If any country in the world could be expected to be extremely cautious about aligning with anyone calling for Israel’s annihilation, it would be Germany, regardless of any extenuating circumstances—economic, political or otherwise. The Bundesrepublik should have distanced itself from any substantial tie with the Islamic Republic of Iran, whose murderous regime is threatening to annihilate Israel.
Germany was the first country that should have told the morally relativistic Barack Obama that totalitarian regimes, like Germany’s own Nazi regime, are beyond the pale, and should be denied any legitimacy, particularly when it comes to a nuclear deal with them. Germany’s past should have enjoined her to openly take the moral lead in promoting regime change when dealing with a totalitarian regime such as Iran.
The reality is tragically the opposite. After rising from the ashes and becoming a stable humanistic democracy, Germany is supporting murderous totalitarian regimes. Germany, that preaches human rights to other countries—for example, to Saudi Arabia over its actions in Yemen, and rightly so—has shut its eyes to the notorious human rights violations in Iran, and to Iran’s terrorizing and murder of its own citizens. Iran, of course, is a major partner, along with Russia, in the greatest humanitarian catastrophe of the 21st century: the Assad regime’s slaughter and displacement of millions of Syrians.
The reversal of the Obama-foisted Iran policy by the Trump administration provided Germany with a golden opportunity to reclaim its professed values. But the reverse happened: Germany is legitimizing Iran, even championing it.
What motivates Germany to adopt such a shameful and immoral policy?
A possible motivation is anti-U.S. sentiment that did not begin with Donald Trump, and that goes back decades. Trump, of course, greatly exacerbated this sentiment when he spoke of America First, demanded that Germany and other European states pay their way in NATO, and threatened to impose tariffs on steel and aluminum exports to the U.S. (Germany has in fact run up a trade surplus with the U.S. of $65 billion—the third-largest surplus after China and Japan—but the Germans still feel that the tariffs are a hostile act against them).
Another catalyst may be the behavior of French President Emmanuel Macron, who is contending for E.U. leadership by means of a sometimes confrontational policy towards the U.S. Macron sees the Iran issue as an opportunity to undermine German leadership in Brussels after years of well-earned German hegemony in Europe.
Another explanation, which the Germans (and the French) are peddling to the world to justify their appeasement of Iran, is the desire to avert war. We heard this explanation ad nauseam during the 1930s. Iran lacks the military potential of Nazi Germany, and cannot mount a war against a moral Western coalition. This is evident from the Iranian response to the new American strategy against Iran enunciated by Pompeo; the Iranians are clinging to the agreement and to Europe as a defensive shield against the U.S. and its regional allies. It would be most unfortunate if Germany were to revert to the policy espoused by its former foreign minister, Joschka Fischer, and decide to serve as Iran’s human shield.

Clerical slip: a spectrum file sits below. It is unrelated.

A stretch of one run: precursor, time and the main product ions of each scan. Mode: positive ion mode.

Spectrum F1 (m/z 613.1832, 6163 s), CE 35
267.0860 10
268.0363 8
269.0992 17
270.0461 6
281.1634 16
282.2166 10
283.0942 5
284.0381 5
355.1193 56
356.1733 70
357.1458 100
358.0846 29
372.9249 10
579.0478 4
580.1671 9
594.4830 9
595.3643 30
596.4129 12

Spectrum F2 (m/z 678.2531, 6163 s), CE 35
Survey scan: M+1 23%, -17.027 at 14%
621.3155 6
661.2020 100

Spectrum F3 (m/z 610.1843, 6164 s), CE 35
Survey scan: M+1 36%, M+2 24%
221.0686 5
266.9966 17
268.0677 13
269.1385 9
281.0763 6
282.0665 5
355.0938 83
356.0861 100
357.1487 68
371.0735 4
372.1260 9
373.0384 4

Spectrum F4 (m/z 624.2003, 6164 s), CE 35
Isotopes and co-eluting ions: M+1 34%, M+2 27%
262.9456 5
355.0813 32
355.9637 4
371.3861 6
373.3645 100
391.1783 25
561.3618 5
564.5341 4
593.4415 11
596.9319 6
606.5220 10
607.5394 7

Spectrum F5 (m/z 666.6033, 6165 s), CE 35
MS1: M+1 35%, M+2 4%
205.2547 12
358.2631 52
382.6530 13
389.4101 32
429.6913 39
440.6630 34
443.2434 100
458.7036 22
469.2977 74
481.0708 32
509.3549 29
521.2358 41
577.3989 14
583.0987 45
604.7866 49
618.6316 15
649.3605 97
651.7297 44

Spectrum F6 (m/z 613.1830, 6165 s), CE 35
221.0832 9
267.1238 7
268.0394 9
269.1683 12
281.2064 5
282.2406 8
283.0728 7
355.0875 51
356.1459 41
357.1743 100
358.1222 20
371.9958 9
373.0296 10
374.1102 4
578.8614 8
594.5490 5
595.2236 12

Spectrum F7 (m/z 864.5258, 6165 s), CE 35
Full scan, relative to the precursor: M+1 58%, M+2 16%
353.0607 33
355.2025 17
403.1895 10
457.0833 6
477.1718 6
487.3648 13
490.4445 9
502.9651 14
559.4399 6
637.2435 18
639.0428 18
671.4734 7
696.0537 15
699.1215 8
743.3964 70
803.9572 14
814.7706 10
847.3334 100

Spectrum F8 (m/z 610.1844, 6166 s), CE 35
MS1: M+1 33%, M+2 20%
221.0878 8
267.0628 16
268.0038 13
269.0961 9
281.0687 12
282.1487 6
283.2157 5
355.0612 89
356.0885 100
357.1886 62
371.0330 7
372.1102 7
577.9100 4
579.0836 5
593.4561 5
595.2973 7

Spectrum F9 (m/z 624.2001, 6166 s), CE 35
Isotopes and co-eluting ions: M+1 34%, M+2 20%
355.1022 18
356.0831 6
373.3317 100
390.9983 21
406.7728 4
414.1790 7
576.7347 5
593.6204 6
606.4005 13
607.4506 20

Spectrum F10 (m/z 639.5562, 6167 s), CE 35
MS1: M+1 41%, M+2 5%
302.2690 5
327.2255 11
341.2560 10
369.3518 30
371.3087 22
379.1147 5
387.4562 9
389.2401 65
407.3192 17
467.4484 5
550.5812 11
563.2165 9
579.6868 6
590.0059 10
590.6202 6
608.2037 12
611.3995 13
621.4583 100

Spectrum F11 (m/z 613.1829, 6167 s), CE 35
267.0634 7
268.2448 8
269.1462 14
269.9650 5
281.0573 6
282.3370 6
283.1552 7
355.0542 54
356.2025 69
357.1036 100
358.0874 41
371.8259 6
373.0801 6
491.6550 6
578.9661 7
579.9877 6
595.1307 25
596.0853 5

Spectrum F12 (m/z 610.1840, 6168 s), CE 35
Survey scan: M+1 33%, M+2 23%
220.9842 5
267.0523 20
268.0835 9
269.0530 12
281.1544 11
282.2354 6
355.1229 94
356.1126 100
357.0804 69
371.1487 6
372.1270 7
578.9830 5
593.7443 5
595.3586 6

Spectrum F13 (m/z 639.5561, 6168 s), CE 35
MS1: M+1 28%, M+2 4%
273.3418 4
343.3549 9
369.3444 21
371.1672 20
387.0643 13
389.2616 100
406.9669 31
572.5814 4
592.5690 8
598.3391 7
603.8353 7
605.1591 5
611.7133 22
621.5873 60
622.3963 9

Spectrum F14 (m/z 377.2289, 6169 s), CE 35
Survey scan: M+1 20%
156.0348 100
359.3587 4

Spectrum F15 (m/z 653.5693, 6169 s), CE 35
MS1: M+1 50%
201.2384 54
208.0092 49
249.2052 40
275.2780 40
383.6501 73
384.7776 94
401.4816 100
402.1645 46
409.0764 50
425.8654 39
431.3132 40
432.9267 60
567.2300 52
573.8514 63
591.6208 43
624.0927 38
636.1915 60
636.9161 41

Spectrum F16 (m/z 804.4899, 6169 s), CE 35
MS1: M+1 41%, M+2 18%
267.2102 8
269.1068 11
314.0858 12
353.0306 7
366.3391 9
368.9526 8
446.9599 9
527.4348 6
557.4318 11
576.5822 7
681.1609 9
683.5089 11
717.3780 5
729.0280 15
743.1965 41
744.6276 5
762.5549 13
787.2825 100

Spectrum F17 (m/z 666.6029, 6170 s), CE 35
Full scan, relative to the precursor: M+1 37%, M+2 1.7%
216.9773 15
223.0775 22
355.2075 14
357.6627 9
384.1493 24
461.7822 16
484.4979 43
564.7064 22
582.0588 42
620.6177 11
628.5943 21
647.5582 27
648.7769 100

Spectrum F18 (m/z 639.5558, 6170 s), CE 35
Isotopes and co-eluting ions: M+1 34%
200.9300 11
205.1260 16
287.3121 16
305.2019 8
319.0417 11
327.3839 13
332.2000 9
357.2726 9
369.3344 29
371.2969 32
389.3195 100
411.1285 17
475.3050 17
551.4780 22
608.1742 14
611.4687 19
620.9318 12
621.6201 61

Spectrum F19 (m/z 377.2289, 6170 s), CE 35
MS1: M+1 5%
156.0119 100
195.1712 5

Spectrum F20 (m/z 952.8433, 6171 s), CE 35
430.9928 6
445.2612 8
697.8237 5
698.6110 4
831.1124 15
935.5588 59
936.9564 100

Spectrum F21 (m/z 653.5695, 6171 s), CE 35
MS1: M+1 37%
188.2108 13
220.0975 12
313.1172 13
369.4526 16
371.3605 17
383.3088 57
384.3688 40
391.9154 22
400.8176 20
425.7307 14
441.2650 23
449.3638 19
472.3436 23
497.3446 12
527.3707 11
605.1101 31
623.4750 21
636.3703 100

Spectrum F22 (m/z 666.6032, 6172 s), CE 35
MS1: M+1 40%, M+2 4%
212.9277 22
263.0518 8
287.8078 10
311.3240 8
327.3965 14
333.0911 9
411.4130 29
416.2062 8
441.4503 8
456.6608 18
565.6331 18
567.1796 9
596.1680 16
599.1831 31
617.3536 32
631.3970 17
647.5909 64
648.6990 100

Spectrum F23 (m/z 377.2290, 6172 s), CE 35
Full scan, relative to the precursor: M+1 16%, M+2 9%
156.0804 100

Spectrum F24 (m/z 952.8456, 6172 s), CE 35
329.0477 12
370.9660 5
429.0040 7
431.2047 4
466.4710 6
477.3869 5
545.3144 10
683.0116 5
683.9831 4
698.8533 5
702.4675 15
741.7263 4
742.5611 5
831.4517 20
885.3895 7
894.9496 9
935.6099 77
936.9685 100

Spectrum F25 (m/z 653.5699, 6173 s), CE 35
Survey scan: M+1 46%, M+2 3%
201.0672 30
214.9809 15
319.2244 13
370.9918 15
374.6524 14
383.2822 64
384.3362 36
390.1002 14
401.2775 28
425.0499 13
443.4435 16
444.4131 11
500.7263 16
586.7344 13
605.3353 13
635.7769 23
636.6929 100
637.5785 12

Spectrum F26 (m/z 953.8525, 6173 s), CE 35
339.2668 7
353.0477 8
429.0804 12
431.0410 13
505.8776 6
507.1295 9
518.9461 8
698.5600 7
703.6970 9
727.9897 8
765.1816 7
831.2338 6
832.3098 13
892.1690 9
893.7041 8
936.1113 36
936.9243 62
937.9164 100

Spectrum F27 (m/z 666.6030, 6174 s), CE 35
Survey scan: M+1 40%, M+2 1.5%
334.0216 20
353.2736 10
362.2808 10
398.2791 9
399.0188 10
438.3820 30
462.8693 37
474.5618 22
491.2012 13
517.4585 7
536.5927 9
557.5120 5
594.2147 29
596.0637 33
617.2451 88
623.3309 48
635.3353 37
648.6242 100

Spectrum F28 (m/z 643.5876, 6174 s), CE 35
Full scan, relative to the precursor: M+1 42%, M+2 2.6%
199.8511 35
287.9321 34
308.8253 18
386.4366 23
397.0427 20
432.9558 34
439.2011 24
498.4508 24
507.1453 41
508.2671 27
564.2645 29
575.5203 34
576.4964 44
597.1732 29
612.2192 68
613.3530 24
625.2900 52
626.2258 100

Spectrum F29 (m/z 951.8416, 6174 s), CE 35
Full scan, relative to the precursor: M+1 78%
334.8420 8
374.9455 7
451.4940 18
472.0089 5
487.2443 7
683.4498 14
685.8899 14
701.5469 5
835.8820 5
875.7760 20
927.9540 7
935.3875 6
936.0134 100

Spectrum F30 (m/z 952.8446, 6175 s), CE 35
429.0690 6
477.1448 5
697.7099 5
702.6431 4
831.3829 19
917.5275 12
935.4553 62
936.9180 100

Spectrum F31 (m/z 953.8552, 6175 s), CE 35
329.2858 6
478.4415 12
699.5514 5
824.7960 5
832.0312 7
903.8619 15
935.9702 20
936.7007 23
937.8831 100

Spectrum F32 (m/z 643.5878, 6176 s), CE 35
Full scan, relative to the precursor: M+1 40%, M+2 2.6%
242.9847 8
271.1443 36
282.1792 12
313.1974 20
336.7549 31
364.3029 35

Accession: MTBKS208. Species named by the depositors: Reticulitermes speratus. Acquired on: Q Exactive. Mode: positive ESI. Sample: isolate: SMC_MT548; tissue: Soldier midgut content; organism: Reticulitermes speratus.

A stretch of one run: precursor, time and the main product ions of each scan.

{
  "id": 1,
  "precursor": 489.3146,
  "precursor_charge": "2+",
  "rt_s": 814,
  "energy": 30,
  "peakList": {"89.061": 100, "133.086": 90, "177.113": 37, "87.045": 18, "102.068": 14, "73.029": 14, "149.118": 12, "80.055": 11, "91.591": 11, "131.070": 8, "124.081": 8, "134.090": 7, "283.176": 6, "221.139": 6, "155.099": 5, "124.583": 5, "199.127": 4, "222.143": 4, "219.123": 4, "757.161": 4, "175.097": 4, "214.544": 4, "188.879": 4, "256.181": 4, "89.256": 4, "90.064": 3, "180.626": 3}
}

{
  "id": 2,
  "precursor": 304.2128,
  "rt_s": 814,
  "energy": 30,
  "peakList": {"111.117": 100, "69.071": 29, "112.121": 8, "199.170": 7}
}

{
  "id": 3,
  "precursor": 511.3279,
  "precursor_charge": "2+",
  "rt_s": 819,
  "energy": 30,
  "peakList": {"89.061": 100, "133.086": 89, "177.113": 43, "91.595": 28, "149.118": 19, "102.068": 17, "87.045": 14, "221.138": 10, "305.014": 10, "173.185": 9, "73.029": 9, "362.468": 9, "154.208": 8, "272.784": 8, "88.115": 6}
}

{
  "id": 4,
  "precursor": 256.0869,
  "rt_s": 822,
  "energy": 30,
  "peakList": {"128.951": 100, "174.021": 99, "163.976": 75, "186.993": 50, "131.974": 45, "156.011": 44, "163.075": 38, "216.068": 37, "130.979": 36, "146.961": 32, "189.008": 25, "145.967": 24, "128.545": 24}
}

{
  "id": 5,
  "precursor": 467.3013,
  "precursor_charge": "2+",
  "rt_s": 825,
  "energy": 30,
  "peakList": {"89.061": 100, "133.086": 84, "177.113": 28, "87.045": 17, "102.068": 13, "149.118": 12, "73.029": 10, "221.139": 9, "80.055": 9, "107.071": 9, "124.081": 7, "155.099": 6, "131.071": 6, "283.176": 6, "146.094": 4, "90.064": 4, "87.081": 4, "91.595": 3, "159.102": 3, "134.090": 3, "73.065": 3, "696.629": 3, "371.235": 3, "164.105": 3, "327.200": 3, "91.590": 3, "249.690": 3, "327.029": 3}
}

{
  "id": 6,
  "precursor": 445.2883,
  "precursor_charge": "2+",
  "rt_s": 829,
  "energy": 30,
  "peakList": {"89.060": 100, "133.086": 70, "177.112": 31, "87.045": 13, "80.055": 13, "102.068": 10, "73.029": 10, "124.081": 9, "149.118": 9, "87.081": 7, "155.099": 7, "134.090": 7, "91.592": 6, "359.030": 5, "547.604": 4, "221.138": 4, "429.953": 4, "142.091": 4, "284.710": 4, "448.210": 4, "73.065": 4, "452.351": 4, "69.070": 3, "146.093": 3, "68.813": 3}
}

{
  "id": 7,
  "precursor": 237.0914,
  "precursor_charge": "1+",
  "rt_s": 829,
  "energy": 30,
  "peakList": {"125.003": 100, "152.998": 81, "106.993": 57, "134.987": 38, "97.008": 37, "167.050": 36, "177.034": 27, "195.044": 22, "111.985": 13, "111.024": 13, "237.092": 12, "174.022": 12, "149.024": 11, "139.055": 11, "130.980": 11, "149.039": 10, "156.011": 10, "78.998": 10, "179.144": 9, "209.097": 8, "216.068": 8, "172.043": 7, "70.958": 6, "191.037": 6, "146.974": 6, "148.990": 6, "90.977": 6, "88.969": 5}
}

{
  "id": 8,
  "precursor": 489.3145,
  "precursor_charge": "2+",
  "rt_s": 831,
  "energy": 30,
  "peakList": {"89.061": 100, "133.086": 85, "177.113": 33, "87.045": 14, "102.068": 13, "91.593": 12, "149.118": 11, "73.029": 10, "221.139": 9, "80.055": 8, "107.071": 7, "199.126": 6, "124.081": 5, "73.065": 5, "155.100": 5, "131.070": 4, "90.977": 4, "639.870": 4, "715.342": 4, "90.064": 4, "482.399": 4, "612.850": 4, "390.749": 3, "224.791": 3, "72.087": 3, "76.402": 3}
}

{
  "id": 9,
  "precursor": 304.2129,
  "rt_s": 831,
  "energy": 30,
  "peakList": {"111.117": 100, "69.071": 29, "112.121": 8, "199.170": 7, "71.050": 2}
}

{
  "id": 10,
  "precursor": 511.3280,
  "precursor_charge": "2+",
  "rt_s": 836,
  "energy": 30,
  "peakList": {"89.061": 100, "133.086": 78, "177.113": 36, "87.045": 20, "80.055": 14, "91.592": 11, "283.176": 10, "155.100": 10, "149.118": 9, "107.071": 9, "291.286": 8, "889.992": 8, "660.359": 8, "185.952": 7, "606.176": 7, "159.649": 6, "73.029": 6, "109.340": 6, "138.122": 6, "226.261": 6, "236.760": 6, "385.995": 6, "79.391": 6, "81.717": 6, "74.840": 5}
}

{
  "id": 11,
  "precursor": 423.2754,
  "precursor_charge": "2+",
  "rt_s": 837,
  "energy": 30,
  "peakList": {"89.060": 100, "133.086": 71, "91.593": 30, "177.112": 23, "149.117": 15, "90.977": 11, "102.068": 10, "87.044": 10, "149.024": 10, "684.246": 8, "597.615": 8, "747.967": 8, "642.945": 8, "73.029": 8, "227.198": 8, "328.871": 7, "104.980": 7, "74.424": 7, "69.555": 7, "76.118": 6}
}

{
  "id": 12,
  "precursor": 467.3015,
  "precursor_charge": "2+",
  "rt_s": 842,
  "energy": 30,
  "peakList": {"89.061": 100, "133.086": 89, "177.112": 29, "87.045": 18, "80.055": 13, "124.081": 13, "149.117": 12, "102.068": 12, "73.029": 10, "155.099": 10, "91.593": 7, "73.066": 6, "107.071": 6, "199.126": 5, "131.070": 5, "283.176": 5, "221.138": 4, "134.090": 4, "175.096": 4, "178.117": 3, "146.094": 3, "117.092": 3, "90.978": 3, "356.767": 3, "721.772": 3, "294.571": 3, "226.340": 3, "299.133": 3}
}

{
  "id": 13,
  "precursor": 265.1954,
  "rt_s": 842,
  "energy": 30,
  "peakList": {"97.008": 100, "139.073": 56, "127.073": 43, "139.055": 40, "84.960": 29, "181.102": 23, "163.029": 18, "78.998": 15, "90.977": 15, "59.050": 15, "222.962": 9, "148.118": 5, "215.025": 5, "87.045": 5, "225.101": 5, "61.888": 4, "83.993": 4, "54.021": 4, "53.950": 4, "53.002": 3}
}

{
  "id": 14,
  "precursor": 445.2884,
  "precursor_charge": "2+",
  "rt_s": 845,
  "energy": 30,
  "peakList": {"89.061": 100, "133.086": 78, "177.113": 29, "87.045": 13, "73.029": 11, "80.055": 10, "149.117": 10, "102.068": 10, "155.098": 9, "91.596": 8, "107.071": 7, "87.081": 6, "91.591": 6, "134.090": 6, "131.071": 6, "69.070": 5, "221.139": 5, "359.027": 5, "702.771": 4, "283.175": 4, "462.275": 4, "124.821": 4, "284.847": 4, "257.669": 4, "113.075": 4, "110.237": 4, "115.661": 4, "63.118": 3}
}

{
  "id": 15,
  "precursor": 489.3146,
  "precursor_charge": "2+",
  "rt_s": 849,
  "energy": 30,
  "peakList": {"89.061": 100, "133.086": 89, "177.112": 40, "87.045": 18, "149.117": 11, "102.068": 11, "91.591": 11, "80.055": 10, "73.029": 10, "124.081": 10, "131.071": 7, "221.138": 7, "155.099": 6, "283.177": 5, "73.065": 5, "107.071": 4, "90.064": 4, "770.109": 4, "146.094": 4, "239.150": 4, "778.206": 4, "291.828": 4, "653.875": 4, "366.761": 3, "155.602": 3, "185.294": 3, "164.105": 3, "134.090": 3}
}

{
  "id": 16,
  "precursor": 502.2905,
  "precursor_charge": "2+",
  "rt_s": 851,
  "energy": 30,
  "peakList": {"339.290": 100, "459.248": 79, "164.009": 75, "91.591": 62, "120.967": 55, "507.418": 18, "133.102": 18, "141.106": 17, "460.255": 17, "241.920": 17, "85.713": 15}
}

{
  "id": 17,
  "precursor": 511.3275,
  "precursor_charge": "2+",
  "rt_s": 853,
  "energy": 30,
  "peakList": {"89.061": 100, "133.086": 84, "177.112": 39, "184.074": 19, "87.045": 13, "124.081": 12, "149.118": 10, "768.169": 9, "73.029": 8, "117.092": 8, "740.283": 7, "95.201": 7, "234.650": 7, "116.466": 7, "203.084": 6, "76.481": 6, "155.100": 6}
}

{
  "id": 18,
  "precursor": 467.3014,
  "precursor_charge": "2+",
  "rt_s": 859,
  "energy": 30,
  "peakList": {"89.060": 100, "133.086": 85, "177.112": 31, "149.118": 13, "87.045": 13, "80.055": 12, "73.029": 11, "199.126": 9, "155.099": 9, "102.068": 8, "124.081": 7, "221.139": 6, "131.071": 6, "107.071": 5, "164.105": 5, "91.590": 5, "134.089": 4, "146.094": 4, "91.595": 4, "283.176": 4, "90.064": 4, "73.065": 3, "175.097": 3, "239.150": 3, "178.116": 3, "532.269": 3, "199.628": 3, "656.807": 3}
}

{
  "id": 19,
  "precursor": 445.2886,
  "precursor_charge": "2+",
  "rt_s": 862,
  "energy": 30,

Regardless of Germany’s motivations, this is the moment for Germany to demonstrate national leadership and responsibility that rises above the petty considerations of boy wonder Macron’s fit of pique against Trump, and builds a policy on its moral values. If it rises to the moment, Germany could isolate the Iran issue from other issues, and serve as a true global beacon of moral policy. There are other ways to resolve its abovementioned problems with the U.S., and even to take an assertive stand against Donald Trump on economic matters.
Unfortunately, Germany’s grand government coalition and the opposition parties are united in defense of Iran and against the U.S. This shows the depths of Germany’s moral eclipse and its ideological blinders. Democratic and humanistic Germany, the country that has welcomed so many desperate Syrian refugees, is far removed from its dark past, but its Iran policy is sordid. With regard to the Islamic Republic of Iran, there is no new Germany.
Yigal Carmon is president of MEMRI.
 See Mohamed ElBaradei, The Age of Deception: Nuclear Diplomacy in Treacherous Times, London: Bloomsbury Press, p. 131.
 To Germany’s credit, it is important to emphasize that, contrary to popular belief, its immoral policy towards Iran is based not on commercial considerations but on its political resentment towards Trump. Germany’s trade with Iran is miniscule.